The great Iranian filmmaker was not allowed to leave his country. But he’s fine, to believe this splendid film dedicated to three actresses from three generation: “3 Faces”.
Desperate from not being able to achieve her dream of becoming an actress, a teenager addresses a famous actress with a cry of despair. Upset, Behnaz Jafari (in her own role) engages her friend Jafar Panahi to visit the village of Marziyeh and investigate if there is a matter of suicide or merely some dubious hoax.
For having participated in the 2009 protests following the disputed re-election of Ahmadinejad, Jafar Panahi was sentenced to 6 years of imprisonment in addition to a 20 years prohibition from shooting. Under international pressure, he was assigned to house arrest, yet he has contrived to transgress the ban with This is not a film, then Closed Curtain, and Taxi Tehran, which he used to crash the gates of censorship.
The first fixed shots in the car suggest that the filmmaker is once again resorting to a clandestine device. But a panoramic shot suddenly announces that Panahi has returned to cinema. His collaborators confirm that he enjoyed a great deal of latitude in his work. The film is in competition in Cannes, in the presence of the actresses, but the director is still not allowed to leave his country.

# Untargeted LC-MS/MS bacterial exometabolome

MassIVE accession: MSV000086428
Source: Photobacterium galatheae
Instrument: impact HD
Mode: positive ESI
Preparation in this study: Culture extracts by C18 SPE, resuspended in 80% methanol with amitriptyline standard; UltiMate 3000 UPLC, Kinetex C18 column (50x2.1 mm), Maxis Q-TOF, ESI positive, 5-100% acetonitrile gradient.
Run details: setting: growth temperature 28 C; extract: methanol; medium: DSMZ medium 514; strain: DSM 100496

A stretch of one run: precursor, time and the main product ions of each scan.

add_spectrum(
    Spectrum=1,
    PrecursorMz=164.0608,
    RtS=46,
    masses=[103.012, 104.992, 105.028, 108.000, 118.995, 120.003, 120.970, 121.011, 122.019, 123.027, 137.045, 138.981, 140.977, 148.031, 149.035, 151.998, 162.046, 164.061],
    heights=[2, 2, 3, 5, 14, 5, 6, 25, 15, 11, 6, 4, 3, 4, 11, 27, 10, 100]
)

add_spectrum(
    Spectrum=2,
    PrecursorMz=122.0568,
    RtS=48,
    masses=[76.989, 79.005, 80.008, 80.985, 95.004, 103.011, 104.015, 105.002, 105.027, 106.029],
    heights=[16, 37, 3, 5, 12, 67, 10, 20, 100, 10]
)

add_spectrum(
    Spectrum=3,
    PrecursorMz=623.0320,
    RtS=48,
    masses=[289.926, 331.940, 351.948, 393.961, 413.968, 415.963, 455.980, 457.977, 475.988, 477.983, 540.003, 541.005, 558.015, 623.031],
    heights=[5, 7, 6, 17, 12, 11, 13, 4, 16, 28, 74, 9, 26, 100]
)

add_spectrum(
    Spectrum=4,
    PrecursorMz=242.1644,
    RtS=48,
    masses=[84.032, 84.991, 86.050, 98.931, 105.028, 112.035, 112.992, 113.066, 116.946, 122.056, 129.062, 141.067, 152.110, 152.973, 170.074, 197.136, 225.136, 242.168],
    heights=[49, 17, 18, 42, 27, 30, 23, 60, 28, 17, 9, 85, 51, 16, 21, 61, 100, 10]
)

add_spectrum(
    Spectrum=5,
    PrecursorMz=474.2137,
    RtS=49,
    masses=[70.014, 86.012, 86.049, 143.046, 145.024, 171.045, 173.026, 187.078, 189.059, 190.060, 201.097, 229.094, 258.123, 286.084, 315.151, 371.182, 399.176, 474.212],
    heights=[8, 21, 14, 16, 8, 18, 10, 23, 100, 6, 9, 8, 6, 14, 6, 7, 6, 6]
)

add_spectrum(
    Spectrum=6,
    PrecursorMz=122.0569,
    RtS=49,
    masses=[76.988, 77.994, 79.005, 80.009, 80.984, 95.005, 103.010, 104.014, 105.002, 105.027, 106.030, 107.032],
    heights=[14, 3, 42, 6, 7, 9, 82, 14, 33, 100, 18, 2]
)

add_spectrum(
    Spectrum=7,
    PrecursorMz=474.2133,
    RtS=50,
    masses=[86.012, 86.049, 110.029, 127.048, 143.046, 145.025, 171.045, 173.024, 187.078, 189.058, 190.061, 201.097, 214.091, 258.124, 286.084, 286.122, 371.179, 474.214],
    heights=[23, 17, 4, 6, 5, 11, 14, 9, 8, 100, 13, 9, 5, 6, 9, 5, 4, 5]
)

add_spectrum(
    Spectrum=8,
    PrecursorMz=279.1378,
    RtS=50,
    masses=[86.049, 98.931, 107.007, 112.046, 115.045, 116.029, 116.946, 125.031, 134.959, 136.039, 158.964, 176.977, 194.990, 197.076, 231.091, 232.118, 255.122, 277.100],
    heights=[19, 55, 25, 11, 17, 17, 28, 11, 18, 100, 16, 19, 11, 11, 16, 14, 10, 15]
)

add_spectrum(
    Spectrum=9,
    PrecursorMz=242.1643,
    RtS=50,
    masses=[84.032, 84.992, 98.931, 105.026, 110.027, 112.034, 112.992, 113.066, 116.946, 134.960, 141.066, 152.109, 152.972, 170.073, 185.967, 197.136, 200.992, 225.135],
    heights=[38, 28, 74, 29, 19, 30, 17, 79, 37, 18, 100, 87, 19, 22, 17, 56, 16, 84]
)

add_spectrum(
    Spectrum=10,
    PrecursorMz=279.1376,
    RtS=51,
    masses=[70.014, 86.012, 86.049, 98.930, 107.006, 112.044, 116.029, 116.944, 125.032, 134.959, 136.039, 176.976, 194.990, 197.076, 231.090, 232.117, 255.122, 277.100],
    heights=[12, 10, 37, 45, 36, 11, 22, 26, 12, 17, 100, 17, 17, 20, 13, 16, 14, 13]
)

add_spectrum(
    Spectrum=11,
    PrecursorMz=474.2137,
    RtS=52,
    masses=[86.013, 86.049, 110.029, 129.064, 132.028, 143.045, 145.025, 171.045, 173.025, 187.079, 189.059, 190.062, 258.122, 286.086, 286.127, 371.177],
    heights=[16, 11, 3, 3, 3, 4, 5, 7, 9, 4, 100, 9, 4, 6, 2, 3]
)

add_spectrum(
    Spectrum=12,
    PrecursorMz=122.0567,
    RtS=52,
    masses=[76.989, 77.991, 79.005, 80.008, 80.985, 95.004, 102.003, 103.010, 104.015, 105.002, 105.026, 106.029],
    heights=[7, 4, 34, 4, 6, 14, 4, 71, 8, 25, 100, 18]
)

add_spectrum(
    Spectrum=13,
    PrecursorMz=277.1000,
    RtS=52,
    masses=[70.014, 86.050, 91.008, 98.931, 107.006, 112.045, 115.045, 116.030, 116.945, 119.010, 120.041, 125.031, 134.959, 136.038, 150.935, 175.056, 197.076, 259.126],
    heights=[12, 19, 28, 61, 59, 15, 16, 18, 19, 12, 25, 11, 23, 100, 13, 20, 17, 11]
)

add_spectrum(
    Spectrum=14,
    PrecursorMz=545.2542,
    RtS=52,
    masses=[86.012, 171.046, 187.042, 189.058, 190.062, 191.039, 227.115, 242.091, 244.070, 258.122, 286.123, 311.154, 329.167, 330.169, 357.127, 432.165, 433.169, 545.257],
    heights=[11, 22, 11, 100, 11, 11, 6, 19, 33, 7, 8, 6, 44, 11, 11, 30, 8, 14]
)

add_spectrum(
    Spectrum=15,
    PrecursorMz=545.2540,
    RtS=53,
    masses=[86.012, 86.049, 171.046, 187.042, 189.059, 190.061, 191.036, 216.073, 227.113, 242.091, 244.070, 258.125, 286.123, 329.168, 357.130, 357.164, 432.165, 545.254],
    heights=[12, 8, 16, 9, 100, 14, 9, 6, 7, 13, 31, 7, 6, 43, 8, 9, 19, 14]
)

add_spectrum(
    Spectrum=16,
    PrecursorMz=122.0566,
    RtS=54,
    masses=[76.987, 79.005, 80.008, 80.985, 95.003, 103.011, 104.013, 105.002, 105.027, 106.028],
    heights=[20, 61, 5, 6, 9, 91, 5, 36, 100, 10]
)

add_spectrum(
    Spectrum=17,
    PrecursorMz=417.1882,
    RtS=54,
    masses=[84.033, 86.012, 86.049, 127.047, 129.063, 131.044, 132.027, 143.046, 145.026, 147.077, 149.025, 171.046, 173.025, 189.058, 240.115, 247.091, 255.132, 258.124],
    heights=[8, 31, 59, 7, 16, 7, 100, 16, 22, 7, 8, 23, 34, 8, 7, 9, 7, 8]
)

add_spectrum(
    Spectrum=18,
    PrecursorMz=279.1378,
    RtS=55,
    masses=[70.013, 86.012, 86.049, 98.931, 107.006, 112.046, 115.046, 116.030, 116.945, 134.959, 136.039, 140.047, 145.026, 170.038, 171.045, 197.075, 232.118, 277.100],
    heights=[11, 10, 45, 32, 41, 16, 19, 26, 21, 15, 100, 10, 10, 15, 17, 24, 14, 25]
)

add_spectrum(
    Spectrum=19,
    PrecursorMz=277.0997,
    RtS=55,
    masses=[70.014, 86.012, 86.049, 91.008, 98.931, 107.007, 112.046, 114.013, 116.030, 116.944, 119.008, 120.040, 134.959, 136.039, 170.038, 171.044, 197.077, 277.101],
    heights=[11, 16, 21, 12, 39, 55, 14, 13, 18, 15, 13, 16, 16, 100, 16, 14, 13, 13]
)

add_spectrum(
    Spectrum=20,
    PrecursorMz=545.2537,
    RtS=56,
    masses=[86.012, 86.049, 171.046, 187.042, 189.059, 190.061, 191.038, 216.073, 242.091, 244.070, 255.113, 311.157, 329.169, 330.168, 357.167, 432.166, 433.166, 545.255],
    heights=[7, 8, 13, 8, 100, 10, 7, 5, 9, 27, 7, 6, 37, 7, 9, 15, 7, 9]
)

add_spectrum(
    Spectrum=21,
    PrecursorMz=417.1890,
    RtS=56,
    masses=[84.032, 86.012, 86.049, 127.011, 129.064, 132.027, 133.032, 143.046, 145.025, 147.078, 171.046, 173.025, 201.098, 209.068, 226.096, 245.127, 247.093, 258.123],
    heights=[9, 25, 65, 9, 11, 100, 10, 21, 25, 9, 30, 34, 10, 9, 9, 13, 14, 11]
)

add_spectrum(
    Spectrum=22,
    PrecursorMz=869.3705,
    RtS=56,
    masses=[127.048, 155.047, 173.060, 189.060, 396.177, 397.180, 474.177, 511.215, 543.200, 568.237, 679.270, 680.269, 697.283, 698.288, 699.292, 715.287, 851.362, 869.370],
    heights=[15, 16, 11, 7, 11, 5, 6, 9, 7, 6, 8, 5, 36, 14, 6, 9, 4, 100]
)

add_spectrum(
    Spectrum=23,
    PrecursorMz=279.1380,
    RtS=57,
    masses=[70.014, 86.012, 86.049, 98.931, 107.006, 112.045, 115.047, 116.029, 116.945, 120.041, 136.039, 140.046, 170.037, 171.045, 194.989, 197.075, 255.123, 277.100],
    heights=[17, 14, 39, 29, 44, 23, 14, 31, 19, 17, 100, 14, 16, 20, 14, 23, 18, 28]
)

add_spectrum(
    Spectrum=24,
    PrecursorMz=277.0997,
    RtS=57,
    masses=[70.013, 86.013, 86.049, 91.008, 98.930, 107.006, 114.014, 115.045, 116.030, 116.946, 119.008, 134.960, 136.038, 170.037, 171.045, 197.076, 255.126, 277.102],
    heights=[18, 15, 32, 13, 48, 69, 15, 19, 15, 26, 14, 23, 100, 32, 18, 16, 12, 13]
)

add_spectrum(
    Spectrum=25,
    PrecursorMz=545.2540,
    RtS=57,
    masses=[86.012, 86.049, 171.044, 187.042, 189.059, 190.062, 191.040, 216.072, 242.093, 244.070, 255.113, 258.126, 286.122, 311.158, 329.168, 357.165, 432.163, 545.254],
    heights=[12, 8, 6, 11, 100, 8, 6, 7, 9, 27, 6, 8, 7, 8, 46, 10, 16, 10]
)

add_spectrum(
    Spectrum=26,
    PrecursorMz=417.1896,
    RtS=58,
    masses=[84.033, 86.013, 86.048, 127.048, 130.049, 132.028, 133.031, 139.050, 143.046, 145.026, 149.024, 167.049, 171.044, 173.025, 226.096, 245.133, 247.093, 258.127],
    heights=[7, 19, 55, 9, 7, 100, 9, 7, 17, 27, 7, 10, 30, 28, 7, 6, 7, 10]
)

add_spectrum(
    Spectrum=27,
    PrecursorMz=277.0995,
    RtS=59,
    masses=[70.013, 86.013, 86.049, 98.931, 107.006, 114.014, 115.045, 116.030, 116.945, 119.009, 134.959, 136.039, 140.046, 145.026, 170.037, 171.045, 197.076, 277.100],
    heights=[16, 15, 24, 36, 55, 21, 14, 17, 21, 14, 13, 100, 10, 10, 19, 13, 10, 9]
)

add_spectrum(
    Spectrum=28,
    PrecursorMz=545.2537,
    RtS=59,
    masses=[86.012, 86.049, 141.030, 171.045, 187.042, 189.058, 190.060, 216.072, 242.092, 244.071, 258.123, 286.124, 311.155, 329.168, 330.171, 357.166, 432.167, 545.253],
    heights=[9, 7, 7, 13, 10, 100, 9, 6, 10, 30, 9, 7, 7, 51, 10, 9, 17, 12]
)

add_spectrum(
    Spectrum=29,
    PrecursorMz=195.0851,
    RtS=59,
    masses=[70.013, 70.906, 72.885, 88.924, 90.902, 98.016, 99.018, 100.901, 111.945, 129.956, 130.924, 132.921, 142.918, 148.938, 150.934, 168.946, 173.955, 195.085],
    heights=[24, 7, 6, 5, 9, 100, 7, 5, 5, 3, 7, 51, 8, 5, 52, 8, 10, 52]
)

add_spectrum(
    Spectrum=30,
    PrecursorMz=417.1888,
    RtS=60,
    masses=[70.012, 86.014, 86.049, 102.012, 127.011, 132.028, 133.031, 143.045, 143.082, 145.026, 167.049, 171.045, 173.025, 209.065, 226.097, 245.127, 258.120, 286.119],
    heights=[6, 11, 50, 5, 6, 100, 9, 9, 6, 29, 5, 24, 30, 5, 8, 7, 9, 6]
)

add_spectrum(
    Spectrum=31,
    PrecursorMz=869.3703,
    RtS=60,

3 Faces, Grey Monochromes
With its road trips, a grandmother that is all too patient in her future grave and a long finale on a winding road, Se Rokh (3 faces) is the most kiarostamian of Panahi’s films. In a rural community, where “there are more parables than inhabitants,” two artists from the city face the weight of tradition.
Three generations of actresses carry the story to its denouement: the future belongs to insolent Marziyeh, the present to beautiful Behnaz, the past to Shawzar, who was a star before the Islamic Revolution and lives away from the village. Everything converges towards this fallen star. We will not see her. Knowing the power of imagination, Jafar Panahi discloses only Shawzar’s house at the end of the road, the light at her window, her voice on the CD that the filmmaker is listening to, and that is enough to dazzle us.
Surprisingly joyful, strewn with absurd gags, Se Rokh amazes with its pictorial qualities, the rigor of its compositions and its monochromes of flavescent gray that pierces a touch of vividness. Jafar Panahi is back.